Anyway, that's all largely beside the point, because the next stage is mt musing
As I think @jamesannan pointed out some years ago, why should I care whether my descendants are nine times or ten times as rich as I am today?
Reducing climate impact to GDP is economics answering the wrong question, as well as answering it wrong.This is the familiar issue2: can we reduce the impacts of GW down to something as crass, crude, distasteful - frankly, my dear, it smacks of trade - as money, when everyone knows that Gentlefolk don't deal with money themselves; they have people to do that for them. This is all familiar stuff, and in Economics and Climatology? from 2012 I was reacting to mt again, that time his:
economics... claims for itself a unique position among the sciences, as the crux, the central weighing mechanism, for all public decision-making.To clarify (see the comments), mt wasn't objecting to there being a "central weighing mechanism"1, his was objecting to it being economics; I think that he wanted to use the shared morality of civilization as his mechanism instead (and still does); when I tried to probe that (do we have one? How would you know? Do all countries have the same one?) the discussion got bogged down. My objection is that we likely don't have (globally) shared morality, no matter how easy agreement may be around dining tables, and that trying to use such a concept is a recipe for the current mess, not an escape from it. The point about the economics is that it does tell a lot of people that their pet solution is wrong.
Aaanyway, having gone through that and failed to agree yet again, we come to James "tricksy" Annan:
Have also been thinking a little about this recently. One issue is that GDP is a measure of annual turnover, it does not attempt to measure wealth in any way shape or form.Of course, noting that GDP is not a measure of wealth or income is hardly new. Nonetheless my "Meh; yes, but of course no. Feel free to substitute some other measure; you'd get much the same answers" didn't go down well. If JA is critiquing the problem that GDP is a measure of income rather than wealth, then the answers are (a) yes that's true but uninteresting (if you think otherwise, please provide an interesting consequence); and (b) on the large scale of centuries, GDP growth is exponential, so they're proportional anyway. If he's critiquing the problem that it "only includes monetised transactions, includes government at what it costs rather than the value it adds, doesn't discuss the distribution of income or consumption, only the gross amount and so on and on" (which I think it rather closer to mt's point) then yes, OK, that's a known thing. But like many other known problems that nonetheless survive, it survives because it isn't easy to see a better alternative. Also, although the measure is imperfect, on the large scale there aren't any obvious consequences. Even if you use a rather elastic definition of the word subsidy, the present-day costs of GW aren't large so the stuff we're "missing" from GW related to FF use isn't large, so correcting it would only have a small impact.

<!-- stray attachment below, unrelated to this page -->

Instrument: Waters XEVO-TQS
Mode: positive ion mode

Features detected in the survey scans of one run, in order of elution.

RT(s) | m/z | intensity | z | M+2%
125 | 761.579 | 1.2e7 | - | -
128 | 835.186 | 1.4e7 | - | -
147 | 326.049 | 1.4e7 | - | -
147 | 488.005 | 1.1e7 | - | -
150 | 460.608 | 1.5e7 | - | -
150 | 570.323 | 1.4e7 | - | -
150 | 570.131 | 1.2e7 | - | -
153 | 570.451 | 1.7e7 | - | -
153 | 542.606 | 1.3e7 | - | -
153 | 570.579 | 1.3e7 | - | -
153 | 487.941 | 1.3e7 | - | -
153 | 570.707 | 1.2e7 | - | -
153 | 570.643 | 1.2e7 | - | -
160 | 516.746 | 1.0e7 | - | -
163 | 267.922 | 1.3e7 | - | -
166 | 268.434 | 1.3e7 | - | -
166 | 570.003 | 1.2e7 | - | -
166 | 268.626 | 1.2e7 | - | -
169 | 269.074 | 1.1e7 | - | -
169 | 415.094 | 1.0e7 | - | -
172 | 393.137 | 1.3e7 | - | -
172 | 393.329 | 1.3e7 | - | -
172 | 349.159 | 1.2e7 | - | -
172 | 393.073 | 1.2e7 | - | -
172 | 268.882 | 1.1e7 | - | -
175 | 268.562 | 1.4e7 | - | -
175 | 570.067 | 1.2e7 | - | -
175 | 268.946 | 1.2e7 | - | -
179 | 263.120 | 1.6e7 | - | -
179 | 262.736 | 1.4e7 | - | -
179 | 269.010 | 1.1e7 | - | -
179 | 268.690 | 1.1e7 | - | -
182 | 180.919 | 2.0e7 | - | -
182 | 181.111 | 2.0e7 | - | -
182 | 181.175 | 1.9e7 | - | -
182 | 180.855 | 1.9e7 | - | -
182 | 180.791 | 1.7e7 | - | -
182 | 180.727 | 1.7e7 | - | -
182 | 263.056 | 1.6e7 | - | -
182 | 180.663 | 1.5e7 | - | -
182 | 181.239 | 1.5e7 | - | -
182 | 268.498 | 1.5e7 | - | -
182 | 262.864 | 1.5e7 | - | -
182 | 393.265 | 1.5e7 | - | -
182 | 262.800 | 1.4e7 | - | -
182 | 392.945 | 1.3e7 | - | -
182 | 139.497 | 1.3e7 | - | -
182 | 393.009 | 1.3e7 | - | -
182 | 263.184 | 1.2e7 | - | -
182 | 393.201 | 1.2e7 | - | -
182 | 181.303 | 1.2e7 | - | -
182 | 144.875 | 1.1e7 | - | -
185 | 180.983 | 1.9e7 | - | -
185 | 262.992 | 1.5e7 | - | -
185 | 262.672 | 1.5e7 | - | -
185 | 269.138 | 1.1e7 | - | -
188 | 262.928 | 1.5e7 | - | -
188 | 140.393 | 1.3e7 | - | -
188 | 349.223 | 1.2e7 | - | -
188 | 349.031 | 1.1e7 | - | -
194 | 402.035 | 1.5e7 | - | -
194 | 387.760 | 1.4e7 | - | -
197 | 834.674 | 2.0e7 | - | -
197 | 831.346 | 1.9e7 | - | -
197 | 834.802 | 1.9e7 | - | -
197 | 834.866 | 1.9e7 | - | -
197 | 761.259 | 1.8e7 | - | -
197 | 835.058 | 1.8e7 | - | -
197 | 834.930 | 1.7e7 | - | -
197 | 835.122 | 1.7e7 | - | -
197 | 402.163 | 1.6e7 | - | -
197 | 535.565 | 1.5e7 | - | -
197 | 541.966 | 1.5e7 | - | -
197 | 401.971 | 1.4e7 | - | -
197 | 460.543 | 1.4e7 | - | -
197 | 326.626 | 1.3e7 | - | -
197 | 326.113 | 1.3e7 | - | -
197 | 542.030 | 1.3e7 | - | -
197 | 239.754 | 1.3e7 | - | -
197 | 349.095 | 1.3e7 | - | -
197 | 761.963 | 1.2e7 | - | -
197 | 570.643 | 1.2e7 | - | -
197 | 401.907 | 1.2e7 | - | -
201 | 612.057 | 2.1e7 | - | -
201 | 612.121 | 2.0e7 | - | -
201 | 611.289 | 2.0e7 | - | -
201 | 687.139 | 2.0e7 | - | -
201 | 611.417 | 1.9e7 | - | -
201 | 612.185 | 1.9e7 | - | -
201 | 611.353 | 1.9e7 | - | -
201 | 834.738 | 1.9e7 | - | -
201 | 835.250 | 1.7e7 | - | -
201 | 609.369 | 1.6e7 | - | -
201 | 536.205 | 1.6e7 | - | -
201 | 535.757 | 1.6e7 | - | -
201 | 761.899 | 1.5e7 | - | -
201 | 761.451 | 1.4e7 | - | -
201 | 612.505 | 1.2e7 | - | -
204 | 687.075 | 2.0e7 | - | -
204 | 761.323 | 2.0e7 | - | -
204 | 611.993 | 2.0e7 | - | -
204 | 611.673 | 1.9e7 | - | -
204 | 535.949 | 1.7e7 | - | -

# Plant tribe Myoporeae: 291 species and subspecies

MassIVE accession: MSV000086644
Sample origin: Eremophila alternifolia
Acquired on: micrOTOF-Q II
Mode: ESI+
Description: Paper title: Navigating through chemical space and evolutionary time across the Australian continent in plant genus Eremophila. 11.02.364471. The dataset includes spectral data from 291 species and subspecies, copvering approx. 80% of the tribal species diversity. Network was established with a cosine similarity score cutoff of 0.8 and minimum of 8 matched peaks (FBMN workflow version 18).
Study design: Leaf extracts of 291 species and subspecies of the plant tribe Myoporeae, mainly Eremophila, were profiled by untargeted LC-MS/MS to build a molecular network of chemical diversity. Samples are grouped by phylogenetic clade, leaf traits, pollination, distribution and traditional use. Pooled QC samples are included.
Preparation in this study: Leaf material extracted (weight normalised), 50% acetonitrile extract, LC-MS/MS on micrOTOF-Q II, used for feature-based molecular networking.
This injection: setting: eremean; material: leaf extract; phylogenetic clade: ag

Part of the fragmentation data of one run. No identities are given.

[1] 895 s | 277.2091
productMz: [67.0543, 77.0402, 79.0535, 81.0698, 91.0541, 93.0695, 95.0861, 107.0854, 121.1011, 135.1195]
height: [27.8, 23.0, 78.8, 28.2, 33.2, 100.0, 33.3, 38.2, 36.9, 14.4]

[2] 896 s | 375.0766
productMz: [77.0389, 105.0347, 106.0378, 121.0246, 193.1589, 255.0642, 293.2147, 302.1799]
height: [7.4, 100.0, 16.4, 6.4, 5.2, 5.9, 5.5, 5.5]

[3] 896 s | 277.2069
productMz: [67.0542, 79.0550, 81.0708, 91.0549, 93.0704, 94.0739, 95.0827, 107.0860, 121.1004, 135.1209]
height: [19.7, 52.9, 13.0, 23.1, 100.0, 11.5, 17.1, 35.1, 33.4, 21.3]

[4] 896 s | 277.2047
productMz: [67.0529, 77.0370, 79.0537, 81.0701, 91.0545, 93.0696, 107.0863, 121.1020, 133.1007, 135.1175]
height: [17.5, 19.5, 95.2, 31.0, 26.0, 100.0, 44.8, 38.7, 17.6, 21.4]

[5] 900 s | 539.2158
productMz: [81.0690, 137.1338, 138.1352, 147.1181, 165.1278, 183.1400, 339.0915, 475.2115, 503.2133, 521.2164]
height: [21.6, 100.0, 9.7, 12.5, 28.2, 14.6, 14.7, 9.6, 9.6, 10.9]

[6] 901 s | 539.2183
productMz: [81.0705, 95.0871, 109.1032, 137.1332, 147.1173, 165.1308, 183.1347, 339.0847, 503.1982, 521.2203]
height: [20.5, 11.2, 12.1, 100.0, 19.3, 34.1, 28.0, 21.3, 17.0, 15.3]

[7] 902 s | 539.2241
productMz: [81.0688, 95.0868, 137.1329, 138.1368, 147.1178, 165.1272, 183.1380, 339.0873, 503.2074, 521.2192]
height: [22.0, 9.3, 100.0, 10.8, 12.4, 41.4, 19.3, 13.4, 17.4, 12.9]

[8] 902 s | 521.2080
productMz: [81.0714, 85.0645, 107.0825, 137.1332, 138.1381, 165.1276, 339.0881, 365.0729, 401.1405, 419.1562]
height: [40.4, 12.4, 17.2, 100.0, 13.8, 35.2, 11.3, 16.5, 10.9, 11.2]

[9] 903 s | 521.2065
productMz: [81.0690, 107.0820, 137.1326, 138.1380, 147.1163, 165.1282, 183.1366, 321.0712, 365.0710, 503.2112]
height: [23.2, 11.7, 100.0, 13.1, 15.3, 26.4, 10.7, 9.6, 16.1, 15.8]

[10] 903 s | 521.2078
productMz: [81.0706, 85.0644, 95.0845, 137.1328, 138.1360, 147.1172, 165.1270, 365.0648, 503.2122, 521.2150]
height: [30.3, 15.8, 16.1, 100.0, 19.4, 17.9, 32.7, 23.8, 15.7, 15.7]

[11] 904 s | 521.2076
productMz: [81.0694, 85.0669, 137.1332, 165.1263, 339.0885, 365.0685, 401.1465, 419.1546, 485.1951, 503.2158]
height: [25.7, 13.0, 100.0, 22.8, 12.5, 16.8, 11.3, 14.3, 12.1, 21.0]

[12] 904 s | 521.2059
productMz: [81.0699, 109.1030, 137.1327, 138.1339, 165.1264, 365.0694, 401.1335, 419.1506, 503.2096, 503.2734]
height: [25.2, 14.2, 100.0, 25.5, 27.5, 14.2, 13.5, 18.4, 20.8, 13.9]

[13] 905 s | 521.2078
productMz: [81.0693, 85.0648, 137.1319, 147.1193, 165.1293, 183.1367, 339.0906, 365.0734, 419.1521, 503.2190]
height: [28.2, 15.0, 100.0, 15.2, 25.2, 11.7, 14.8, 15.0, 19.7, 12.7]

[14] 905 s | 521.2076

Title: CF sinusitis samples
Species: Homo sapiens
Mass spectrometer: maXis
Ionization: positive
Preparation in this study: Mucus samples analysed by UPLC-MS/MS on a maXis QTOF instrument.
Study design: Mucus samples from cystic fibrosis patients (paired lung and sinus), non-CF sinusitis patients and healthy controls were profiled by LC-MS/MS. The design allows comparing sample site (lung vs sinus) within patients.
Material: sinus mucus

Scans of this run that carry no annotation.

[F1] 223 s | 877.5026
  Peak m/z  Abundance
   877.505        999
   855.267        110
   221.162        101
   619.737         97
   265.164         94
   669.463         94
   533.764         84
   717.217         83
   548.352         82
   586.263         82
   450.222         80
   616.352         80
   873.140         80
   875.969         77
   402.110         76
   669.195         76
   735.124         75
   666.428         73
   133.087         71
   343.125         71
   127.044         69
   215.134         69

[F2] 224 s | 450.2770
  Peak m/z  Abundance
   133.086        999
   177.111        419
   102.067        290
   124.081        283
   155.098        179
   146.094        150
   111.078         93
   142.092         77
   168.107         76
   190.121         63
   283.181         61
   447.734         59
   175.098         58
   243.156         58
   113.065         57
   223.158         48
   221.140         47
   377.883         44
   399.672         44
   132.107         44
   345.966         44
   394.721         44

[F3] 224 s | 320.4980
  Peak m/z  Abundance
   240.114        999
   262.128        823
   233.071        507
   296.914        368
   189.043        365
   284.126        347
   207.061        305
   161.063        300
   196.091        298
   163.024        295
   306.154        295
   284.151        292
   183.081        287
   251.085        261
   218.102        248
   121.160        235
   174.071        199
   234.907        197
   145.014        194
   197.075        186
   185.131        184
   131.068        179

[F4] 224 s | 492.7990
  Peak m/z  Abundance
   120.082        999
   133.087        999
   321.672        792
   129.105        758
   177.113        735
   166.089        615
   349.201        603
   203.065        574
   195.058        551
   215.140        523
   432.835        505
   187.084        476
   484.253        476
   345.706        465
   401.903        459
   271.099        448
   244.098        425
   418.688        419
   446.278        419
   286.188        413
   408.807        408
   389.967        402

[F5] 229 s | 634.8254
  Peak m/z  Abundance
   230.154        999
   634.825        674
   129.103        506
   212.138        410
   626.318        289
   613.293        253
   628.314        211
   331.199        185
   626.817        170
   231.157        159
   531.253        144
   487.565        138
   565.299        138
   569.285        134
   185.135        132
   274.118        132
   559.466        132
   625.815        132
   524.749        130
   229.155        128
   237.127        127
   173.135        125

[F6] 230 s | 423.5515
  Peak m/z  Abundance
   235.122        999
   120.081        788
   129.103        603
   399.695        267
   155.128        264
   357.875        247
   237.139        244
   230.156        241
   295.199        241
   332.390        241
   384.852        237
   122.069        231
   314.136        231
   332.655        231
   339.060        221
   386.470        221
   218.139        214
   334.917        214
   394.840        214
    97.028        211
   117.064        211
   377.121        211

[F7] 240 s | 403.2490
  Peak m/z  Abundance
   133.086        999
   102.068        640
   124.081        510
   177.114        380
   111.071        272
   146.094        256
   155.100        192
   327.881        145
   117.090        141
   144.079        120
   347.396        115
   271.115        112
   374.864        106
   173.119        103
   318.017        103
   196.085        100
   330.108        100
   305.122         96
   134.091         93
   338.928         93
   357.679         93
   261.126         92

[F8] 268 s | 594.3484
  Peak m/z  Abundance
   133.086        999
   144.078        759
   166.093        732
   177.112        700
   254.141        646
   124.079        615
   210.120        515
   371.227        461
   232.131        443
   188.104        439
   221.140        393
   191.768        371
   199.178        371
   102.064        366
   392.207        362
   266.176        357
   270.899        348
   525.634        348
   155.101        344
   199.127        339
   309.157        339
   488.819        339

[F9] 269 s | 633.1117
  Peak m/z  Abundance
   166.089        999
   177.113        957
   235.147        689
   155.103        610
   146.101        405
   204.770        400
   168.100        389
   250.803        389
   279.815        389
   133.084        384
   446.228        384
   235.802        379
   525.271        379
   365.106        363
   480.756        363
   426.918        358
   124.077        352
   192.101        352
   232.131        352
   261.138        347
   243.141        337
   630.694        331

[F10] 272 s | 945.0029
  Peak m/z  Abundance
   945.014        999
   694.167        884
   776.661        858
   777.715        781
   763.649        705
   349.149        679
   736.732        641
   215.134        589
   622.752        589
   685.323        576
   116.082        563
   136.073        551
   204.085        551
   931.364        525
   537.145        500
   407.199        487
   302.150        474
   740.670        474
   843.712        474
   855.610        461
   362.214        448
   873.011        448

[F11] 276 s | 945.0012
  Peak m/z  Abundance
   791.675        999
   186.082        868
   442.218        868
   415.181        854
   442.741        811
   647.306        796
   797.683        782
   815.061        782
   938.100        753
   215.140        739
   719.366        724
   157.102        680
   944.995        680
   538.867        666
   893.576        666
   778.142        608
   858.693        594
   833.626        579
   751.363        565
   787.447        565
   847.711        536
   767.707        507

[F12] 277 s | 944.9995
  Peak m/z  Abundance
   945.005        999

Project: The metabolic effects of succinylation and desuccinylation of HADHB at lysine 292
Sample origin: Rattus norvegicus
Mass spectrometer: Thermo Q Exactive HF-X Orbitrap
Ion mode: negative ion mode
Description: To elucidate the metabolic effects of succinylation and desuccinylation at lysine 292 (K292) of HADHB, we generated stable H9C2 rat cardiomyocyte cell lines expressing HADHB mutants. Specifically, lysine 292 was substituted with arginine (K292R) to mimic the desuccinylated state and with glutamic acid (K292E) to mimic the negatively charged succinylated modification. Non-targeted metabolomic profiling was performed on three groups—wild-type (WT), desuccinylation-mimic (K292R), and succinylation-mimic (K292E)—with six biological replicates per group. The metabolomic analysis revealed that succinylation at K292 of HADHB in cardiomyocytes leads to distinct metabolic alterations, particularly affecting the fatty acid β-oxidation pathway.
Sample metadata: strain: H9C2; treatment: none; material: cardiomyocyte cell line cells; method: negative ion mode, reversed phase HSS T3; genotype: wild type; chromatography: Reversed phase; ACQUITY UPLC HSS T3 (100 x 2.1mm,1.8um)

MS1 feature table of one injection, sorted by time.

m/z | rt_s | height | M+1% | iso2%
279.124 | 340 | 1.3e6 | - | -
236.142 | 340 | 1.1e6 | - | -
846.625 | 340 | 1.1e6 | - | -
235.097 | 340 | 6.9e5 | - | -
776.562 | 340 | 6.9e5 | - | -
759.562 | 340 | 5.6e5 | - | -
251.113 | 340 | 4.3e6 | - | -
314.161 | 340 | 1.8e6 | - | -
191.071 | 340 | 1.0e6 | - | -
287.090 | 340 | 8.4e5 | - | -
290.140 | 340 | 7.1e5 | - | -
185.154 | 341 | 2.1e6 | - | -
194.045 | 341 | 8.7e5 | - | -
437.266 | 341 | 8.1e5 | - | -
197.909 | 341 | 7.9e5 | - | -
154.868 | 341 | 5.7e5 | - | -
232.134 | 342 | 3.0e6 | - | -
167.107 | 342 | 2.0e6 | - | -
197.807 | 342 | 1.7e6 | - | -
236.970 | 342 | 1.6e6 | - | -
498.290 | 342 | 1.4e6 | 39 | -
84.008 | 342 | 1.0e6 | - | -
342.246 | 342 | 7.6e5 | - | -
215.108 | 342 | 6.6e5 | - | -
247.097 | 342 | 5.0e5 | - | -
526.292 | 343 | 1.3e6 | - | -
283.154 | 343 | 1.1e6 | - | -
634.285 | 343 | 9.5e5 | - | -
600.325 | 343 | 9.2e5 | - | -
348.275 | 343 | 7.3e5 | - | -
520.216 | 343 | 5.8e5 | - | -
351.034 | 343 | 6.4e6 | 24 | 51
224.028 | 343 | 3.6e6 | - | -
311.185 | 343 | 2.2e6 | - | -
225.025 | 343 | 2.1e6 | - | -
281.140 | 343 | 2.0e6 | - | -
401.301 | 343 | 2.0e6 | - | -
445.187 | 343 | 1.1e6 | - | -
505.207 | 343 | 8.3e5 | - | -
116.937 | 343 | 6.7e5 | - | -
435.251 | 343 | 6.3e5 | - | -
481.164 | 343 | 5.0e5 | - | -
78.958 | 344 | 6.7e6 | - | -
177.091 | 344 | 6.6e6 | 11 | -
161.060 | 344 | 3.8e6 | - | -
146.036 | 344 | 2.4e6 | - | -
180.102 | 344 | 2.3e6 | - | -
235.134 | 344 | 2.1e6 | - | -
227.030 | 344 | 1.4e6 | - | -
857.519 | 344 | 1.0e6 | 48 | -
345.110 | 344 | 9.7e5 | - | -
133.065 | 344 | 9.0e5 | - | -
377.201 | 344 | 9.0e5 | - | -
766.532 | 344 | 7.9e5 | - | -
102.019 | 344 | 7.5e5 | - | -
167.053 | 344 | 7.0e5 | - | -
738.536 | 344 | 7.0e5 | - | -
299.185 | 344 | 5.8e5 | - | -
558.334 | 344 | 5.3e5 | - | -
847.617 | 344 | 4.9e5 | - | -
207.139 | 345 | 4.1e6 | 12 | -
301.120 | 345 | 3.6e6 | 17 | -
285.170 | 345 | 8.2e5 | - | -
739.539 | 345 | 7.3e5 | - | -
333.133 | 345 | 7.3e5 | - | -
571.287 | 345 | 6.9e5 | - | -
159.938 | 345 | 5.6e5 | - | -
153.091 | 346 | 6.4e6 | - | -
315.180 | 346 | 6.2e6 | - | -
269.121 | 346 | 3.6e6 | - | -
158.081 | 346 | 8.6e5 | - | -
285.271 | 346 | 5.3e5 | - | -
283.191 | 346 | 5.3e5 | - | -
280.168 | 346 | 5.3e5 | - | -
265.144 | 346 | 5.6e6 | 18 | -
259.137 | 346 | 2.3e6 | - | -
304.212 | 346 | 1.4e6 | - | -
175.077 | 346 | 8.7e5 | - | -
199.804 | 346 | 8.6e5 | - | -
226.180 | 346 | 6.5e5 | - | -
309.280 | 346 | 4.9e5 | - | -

Some find this post hard to scute. Naturally, I'm delighted: I didn't spend long years getting an expensive education just so that any old bloke on the wub can understand my deep thoughts. As to what this post is about: read it. Like many of my posts, it doesn't have One True Theme; I'm more reacting the to-me-strange things other people say. It was kicked off, as you can tell by implication, by JA's tweet.
But if it has one theme, it is that nit-picking an idea is cheap; that many nits do not make a nat; that observing that GDP does not describe internal disparity is about as useful as noting the Climate Sensitivity doesn't either; nor does a Mean; yet all remain useful concepts widely used for lack of a better.
I don't think effects on GDP are the best, or at least a good, way of quantifying the effects of human induced climate change is a good summary of this post. I am forced into using GDP for quantifying impacts, but only if this is necessary; for example, for comparing present-day costs of emission reduction versus the future costs of the damage of those emissions aka SCC stuff. At the moment, GDP or some related measure is the only game in town if you want to do that. Throwing up your hands, abandoning the effort, and picking an arbitrary temperature threshold is probably worse; unless the SCC calculations are so uncertain as to be clearly dangerous, and we're forced to say nothing more than "it looks dangerous, we are unable to quantify the risk". I don't think that's true; and if it was true, I think it would be ineffective.
CIP also raises the "catastrophe" point. In answer I don't really have an answer. Of their nature, they are hard to predict or factor in; they add, in a very hard to quantify way, to risk, or if you prefer to "expected" cost.
1. As I said then, the only alternative to a central mechanism is a decentralised mechanism, where everyone uses their own prejudices. Which is the bad bits of the current political mess.
2. Or indeed two issues, because the "nine times or ten times as rich as I am today" leads off into yet another discussion, which I don't think we need to go into for the moment.
* Ship of fools.
* SHOCKING PRESIDENTIAL PORTRAIT MARRS OTHERWISE RESPECTABLE PAPER ON MONKEY FECES
* The 2008 Financial Crisis - Arnold Kling